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Thursday, May 23, 2024

The United Nations, just an expensive show

by Khalaf Ahmad Al Habtoor

© Shutterstock

The United Nations is arguably the most worthwhile organization on earth. On paper that is.  Established in 1945 with just 51 member countries, primarily to prevent a third world war, the goals encapsulated in the organization’s charter are admirable. Bringing the international community together under the UN umbrella was achieved to maintain peace and security, to nurture friendship between nations on the basis of human rights, fundamental freedoms, international laws - and the self-determination of peoples.

The idea was to provide a forum for international diplomatic, social and economic dialogue and the resolution of disputes with the benefit of muscle to be exerted as a last resort under Chapter VII of the Charter that permits the UN Security Council “to determine the existence of any threat to the peace, breach of the peace, or act of aggression” and to take military action to “restore international peace and security”.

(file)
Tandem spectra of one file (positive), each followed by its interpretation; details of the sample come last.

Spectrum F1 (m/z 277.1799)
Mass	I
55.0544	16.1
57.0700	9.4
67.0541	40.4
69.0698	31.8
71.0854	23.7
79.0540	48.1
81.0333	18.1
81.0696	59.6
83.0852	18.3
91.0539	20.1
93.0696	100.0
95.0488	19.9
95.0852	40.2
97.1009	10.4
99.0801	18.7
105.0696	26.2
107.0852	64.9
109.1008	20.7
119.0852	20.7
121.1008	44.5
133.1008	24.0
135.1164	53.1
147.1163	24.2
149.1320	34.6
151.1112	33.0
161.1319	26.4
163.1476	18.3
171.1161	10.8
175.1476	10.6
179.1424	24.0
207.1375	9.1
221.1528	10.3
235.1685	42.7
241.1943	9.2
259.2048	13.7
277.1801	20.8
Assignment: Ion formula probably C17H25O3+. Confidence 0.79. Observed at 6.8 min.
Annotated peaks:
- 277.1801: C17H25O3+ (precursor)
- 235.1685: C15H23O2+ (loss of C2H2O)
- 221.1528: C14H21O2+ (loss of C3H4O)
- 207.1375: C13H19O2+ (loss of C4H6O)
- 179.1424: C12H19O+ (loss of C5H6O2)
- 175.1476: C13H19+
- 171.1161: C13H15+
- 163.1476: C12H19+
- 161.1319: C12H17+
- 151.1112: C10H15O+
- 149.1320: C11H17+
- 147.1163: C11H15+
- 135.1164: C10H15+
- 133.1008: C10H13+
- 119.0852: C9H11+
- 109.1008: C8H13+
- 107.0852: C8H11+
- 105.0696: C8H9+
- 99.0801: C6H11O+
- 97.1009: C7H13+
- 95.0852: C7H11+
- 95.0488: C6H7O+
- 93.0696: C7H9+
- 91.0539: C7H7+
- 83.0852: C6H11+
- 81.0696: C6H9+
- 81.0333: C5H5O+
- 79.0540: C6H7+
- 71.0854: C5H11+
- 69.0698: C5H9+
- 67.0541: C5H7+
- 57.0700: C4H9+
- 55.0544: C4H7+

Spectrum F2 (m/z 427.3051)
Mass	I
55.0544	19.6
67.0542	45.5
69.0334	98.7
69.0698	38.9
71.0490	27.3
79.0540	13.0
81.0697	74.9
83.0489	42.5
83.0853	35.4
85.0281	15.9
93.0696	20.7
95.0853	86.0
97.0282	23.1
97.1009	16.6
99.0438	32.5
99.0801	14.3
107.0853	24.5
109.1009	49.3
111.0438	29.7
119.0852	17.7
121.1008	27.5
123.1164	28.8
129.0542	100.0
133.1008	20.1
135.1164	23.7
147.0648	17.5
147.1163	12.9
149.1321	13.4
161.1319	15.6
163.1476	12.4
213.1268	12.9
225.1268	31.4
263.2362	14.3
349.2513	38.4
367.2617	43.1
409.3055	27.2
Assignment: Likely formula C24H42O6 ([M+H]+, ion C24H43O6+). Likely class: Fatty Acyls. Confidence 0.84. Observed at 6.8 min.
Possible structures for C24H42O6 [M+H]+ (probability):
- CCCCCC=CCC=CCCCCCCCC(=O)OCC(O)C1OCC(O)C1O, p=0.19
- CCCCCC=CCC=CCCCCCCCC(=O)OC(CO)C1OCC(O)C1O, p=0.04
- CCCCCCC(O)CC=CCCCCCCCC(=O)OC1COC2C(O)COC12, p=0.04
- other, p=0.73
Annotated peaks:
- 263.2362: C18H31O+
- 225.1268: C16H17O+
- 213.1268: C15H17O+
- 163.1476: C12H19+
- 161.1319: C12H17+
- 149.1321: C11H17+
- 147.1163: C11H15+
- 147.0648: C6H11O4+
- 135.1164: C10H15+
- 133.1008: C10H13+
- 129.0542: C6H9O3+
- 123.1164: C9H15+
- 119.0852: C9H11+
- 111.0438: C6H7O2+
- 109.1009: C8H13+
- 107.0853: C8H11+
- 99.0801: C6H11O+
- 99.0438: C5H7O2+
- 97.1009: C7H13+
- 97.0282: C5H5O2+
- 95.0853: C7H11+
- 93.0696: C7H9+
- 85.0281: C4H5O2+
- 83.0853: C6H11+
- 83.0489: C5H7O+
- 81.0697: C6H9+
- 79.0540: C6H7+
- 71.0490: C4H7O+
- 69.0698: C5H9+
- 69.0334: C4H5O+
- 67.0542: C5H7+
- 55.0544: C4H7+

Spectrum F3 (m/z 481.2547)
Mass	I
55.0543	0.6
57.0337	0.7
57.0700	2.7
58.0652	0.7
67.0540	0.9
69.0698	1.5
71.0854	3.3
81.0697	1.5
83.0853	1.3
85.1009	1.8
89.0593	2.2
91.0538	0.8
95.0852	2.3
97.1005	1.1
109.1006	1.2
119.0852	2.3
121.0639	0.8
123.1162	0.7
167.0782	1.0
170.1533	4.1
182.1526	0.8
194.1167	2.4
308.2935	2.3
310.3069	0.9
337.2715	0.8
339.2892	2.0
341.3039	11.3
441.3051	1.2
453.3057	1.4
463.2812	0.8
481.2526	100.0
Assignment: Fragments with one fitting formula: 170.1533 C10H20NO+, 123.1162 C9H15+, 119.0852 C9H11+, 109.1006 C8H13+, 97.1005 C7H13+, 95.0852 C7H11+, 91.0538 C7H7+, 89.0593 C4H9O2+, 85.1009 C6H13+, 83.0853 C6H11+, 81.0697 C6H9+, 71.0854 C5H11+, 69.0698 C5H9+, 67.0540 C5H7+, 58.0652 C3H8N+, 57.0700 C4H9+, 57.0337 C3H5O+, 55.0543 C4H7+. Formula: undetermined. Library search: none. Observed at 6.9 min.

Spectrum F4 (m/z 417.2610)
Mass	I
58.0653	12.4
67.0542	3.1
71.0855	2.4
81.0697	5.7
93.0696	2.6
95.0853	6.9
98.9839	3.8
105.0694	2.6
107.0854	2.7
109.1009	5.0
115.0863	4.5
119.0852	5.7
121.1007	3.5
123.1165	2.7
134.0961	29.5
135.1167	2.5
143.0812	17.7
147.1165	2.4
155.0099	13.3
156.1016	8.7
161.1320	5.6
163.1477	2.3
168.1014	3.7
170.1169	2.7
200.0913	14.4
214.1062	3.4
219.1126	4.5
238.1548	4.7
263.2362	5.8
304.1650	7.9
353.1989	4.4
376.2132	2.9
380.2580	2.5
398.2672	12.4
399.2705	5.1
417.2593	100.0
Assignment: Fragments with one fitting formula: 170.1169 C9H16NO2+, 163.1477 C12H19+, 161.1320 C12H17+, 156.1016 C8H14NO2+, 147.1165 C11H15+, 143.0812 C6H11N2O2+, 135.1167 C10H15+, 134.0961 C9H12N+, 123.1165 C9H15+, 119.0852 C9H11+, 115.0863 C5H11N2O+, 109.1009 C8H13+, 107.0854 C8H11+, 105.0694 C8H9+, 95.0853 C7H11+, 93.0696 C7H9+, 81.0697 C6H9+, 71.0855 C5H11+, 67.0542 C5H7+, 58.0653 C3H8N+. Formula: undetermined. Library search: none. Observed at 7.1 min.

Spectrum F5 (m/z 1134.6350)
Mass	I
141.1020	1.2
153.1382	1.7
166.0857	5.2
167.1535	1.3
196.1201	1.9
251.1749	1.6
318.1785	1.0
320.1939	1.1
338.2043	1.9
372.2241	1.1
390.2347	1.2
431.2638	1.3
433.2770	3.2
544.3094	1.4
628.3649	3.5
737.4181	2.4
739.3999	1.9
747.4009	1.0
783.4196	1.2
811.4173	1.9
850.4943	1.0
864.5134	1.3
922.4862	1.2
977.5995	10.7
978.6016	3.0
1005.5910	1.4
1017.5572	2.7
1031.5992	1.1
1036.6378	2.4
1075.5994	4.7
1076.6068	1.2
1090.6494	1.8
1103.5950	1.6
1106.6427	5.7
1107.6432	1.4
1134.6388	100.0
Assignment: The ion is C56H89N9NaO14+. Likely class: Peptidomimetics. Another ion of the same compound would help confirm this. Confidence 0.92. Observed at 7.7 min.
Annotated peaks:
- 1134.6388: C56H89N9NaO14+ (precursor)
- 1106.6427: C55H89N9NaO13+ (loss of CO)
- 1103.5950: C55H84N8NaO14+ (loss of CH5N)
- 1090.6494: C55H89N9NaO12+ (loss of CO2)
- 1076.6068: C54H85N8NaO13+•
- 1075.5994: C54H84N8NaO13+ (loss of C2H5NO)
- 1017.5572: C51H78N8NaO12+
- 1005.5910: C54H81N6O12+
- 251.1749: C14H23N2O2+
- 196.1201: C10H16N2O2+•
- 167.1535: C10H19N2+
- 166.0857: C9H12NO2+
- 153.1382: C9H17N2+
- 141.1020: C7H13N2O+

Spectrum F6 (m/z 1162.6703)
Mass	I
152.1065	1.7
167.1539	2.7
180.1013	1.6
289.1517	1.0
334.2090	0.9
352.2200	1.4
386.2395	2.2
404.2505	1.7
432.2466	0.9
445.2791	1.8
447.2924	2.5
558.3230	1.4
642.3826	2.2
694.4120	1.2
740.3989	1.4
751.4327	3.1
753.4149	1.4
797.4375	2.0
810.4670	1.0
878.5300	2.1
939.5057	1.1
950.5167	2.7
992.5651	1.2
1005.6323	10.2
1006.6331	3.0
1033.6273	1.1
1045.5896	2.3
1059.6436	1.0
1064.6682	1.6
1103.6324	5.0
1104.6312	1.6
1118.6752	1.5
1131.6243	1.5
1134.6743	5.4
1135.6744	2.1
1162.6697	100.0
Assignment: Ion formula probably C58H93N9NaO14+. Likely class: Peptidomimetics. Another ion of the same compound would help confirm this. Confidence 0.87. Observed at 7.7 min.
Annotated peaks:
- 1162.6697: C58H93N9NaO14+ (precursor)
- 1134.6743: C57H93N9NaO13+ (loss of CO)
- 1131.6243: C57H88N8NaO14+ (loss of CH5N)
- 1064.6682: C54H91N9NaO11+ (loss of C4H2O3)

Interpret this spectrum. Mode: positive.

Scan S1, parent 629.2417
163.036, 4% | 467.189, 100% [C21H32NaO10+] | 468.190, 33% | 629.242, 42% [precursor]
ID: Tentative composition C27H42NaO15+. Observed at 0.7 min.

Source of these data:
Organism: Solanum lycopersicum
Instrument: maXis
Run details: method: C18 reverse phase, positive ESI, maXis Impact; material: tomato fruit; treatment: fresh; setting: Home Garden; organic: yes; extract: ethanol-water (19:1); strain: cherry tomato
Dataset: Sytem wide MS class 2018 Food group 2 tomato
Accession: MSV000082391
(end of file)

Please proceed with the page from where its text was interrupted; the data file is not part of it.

No doubt UN organs such as UNICEF, UNDP, UNESCO, the UNHCR and the WHO undertake invaluable work within the limits of their budgets, but there’s no getting away from it, the main UN body, consisting of 193 member states today, has overall proved to be a spectacular failure. It is not meeting its obligations under its own charter. A glaring example of the UN’s impotence to do anything other than debate is its ineffectiveness in halting the Syrian regime’s ongoing mass murder. It’s good at cataloguing crimes, drafting resolutions and holding press conferences which make not one jot of difference to Syrian men, women and children who are being tortured, mutilated, shelled and bombed almost daily.